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MODERATOR: Good afternoon to everyone from the U.S. Department of State’s Africa Regional Media Hub. I would like to welcome our participants dialing in from across the continent and thank all of you for joining this discussion. Today we are very pleased to be joined by the Assistant Secretary of State for Economic and Business Affairs, Manisha Singh, and the Deputy Assistant Secretary in the Bureau of African Affairs, Ambassador Matthew Harrington. Our guests today will discuss the 2018 Secretary of State’s Award for Corporate Excellence and U.S. private investment in Africa writ large.
We will begin today’s call with opening remarks from Assistant Secretary Singh, followed by remarks by Ambassador Harrington. We will then turn to your questions. We will try to get to as many of them as we can during the time that we have, which is approximately 30 minutes. At any time during the call if you would like to ask a question, you must press *1 on your phone to join the question and answer queue. If you would like to join the conversation on Twitter, please use the hashtag #AFHubPress, and follow us on @AfricaMediaHub and @EconAtState. As a reminder, today’s call is on the record, and with that, I will turn it over to Assistant Secretary Singh.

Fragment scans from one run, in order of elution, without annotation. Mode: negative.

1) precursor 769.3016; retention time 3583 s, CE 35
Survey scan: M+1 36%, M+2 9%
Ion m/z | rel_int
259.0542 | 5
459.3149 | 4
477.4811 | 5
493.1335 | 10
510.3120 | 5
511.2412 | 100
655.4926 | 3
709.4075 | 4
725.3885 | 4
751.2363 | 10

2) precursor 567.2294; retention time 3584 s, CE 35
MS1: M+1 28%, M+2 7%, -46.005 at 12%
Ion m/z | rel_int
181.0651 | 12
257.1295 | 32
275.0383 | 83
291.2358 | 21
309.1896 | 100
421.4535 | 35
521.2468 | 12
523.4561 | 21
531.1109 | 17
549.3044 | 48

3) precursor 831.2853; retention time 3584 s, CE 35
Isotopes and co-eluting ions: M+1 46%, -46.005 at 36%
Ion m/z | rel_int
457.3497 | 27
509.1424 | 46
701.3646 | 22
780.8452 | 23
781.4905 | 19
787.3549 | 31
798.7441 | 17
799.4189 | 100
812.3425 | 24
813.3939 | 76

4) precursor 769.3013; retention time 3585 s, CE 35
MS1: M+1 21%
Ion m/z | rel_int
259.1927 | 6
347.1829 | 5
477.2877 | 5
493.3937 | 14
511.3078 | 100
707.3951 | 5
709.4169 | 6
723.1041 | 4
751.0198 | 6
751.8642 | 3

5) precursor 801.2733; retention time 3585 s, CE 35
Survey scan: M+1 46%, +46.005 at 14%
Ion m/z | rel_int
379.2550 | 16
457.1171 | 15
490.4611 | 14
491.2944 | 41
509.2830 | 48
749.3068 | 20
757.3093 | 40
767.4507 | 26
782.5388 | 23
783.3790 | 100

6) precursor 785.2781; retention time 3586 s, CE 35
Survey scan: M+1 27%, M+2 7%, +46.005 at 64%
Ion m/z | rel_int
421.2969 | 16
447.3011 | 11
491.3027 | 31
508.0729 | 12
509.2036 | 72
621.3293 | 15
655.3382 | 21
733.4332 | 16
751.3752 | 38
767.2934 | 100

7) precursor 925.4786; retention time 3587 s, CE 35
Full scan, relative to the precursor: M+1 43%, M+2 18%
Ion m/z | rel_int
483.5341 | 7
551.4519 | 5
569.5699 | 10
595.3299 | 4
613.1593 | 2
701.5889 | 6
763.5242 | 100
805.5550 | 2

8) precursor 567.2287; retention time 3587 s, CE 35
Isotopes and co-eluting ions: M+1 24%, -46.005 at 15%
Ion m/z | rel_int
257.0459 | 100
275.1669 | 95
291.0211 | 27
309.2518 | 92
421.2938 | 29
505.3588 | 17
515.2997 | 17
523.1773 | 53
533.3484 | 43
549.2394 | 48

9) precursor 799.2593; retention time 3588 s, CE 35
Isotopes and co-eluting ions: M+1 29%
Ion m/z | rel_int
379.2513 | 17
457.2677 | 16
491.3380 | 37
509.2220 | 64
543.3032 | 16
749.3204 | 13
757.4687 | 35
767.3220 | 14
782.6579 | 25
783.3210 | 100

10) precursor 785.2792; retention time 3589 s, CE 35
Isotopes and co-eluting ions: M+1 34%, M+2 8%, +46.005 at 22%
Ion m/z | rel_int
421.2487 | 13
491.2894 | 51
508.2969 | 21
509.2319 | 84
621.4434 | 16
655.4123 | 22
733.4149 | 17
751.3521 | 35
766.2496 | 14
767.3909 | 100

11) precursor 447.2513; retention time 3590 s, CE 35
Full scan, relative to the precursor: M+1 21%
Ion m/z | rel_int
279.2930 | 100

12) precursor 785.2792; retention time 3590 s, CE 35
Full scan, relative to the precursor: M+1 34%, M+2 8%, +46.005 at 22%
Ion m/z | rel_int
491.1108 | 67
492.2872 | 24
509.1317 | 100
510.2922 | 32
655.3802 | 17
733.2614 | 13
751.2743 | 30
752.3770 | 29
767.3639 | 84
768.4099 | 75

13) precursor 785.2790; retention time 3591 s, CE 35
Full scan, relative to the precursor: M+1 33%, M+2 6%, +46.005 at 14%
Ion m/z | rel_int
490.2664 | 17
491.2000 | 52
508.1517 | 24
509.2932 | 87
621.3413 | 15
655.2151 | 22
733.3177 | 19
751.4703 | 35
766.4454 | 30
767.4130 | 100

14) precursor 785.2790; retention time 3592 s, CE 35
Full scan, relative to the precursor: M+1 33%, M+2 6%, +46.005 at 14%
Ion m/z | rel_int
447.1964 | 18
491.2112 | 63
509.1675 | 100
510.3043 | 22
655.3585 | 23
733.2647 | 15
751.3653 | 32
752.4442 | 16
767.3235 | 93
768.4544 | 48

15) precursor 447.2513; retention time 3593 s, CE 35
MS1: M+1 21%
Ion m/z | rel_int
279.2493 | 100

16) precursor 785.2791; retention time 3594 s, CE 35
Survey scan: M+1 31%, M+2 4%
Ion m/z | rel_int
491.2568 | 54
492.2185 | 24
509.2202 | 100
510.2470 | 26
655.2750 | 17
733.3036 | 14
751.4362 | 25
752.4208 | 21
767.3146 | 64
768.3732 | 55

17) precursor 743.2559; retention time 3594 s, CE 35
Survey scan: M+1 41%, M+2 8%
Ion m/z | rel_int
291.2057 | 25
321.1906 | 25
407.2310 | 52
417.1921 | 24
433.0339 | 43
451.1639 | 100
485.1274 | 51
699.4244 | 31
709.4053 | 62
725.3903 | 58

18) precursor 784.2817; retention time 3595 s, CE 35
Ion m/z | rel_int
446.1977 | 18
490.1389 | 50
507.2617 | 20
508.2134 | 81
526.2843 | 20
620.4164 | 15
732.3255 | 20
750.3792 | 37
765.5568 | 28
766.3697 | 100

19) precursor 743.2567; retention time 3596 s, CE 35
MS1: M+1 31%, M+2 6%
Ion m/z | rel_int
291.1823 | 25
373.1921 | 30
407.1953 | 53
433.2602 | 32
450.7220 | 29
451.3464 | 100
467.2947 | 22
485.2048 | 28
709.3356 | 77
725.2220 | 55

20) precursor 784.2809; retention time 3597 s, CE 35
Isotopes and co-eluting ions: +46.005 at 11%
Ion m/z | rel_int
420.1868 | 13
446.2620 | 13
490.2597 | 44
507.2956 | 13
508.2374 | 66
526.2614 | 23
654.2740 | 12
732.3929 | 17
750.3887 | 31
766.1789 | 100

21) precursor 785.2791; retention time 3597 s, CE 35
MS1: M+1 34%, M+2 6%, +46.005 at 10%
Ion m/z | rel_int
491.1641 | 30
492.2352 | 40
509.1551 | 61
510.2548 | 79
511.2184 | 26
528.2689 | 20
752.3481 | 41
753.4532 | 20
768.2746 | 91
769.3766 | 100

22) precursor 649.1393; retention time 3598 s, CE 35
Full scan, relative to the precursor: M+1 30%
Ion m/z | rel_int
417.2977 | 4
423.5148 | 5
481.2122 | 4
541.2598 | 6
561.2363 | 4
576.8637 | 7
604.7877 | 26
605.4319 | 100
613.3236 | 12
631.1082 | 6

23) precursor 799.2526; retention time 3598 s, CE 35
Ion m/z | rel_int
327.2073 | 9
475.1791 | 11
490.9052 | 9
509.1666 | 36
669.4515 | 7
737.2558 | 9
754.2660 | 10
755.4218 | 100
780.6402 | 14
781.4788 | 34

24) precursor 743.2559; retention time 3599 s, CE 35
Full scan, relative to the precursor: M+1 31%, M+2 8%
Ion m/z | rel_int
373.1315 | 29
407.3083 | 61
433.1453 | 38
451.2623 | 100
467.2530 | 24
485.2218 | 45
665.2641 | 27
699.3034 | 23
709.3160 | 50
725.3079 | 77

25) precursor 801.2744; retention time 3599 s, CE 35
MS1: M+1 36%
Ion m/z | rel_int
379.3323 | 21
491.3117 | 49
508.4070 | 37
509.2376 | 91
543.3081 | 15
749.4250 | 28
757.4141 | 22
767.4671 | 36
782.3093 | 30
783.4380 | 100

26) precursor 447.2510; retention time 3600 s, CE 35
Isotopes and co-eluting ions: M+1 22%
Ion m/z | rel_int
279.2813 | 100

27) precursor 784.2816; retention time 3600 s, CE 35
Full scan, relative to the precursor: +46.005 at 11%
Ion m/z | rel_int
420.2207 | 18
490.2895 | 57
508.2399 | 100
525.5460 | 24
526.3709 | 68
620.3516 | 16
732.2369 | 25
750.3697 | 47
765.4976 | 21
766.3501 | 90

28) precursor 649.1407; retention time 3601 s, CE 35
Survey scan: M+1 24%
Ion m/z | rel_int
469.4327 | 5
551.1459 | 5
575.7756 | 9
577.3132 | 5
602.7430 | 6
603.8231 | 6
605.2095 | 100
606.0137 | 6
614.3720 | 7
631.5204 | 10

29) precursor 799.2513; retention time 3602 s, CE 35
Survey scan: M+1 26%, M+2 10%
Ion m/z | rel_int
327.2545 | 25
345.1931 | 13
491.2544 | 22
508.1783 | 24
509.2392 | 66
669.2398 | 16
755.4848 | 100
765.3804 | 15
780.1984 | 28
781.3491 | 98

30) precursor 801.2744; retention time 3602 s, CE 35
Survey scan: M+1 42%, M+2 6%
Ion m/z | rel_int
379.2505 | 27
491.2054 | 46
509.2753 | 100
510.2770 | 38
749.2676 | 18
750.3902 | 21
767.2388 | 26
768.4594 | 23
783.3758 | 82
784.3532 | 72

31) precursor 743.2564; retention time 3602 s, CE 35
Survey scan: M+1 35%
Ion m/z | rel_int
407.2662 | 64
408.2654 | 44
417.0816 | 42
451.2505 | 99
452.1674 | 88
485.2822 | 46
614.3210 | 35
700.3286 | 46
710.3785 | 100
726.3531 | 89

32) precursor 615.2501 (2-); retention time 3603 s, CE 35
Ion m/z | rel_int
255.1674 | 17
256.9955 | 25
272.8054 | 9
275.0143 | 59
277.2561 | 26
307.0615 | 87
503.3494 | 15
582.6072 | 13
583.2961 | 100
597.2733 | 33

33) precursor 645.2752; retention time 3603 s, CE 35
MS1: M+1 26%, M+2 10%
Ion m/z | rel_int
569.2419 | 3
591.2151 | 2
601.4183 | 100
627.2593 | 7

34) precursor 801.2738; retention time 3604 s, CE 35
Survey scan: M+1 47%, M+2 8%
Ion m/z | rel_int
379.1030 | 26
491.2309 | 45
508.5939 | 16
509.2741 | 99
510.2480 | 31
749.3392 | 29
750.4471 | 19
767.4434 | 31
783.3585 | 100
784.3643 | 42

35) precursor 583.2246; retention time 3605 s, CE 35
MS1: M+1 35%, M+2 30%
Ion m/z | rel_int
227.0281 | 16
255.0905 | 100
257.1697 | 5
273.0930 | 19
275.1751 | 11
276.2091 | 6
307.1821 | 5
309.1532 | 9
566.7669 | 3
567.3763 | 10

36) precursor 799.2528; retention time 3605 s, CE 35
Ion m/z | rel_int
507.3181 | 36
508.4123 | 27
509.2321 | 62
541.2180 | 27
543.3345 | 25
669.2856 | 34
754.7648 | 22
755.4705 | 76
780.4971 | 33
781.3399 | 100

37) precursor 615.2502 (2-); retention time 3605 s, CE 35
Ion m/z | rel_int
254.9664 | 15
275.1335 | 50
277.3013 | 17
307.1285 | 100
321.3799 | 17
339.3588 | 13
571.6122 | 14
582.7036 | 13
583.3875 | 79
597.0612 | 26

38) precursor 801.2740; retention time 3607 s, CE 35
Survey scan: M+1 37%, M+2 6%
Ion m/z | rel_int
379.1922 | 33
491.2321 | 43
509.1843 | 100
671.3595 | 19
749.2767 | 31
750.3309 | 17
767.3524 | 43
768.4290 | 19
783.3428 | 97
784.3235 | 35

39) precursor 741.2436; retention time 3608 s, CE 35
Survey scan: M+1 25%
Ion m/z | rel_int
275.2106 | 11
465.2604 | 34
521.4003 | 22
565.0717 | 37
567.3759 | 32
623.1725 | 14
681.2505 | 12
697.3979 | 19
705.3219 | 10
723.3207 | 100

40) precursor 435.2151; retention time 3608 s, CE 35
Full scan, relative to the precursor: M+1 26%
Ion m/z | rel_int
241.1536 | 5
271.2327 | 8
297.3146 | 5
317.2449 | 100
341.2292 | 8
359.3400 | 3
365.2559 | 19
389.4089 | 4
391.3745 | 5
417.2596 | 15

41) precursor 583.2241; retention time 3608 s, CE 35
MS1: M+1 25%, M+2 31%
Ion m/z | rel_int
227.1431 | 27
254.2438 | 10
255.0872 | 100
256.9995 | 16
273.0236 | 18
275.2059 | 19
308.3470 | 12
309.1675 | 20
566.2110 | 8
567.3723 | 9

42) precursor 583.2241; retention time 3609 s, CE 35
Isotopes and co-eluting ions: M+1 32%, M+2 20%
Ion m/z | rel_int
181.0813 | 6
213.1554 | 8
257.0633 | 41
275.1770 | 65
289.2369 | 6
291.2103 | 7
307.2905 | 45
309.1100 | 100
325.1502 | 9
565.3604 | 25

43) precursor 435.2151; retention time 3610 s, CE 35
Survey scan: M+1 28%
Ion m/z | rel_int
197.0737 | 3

SINGH: Thank you so much, and I want to thank everyone on the call for joining us today. This is a very exciting topic for us. The State Department is committed to promoting U.S. commercial engagement around the world, and we’re particularly interested right now in focusing on what we can do in Africa.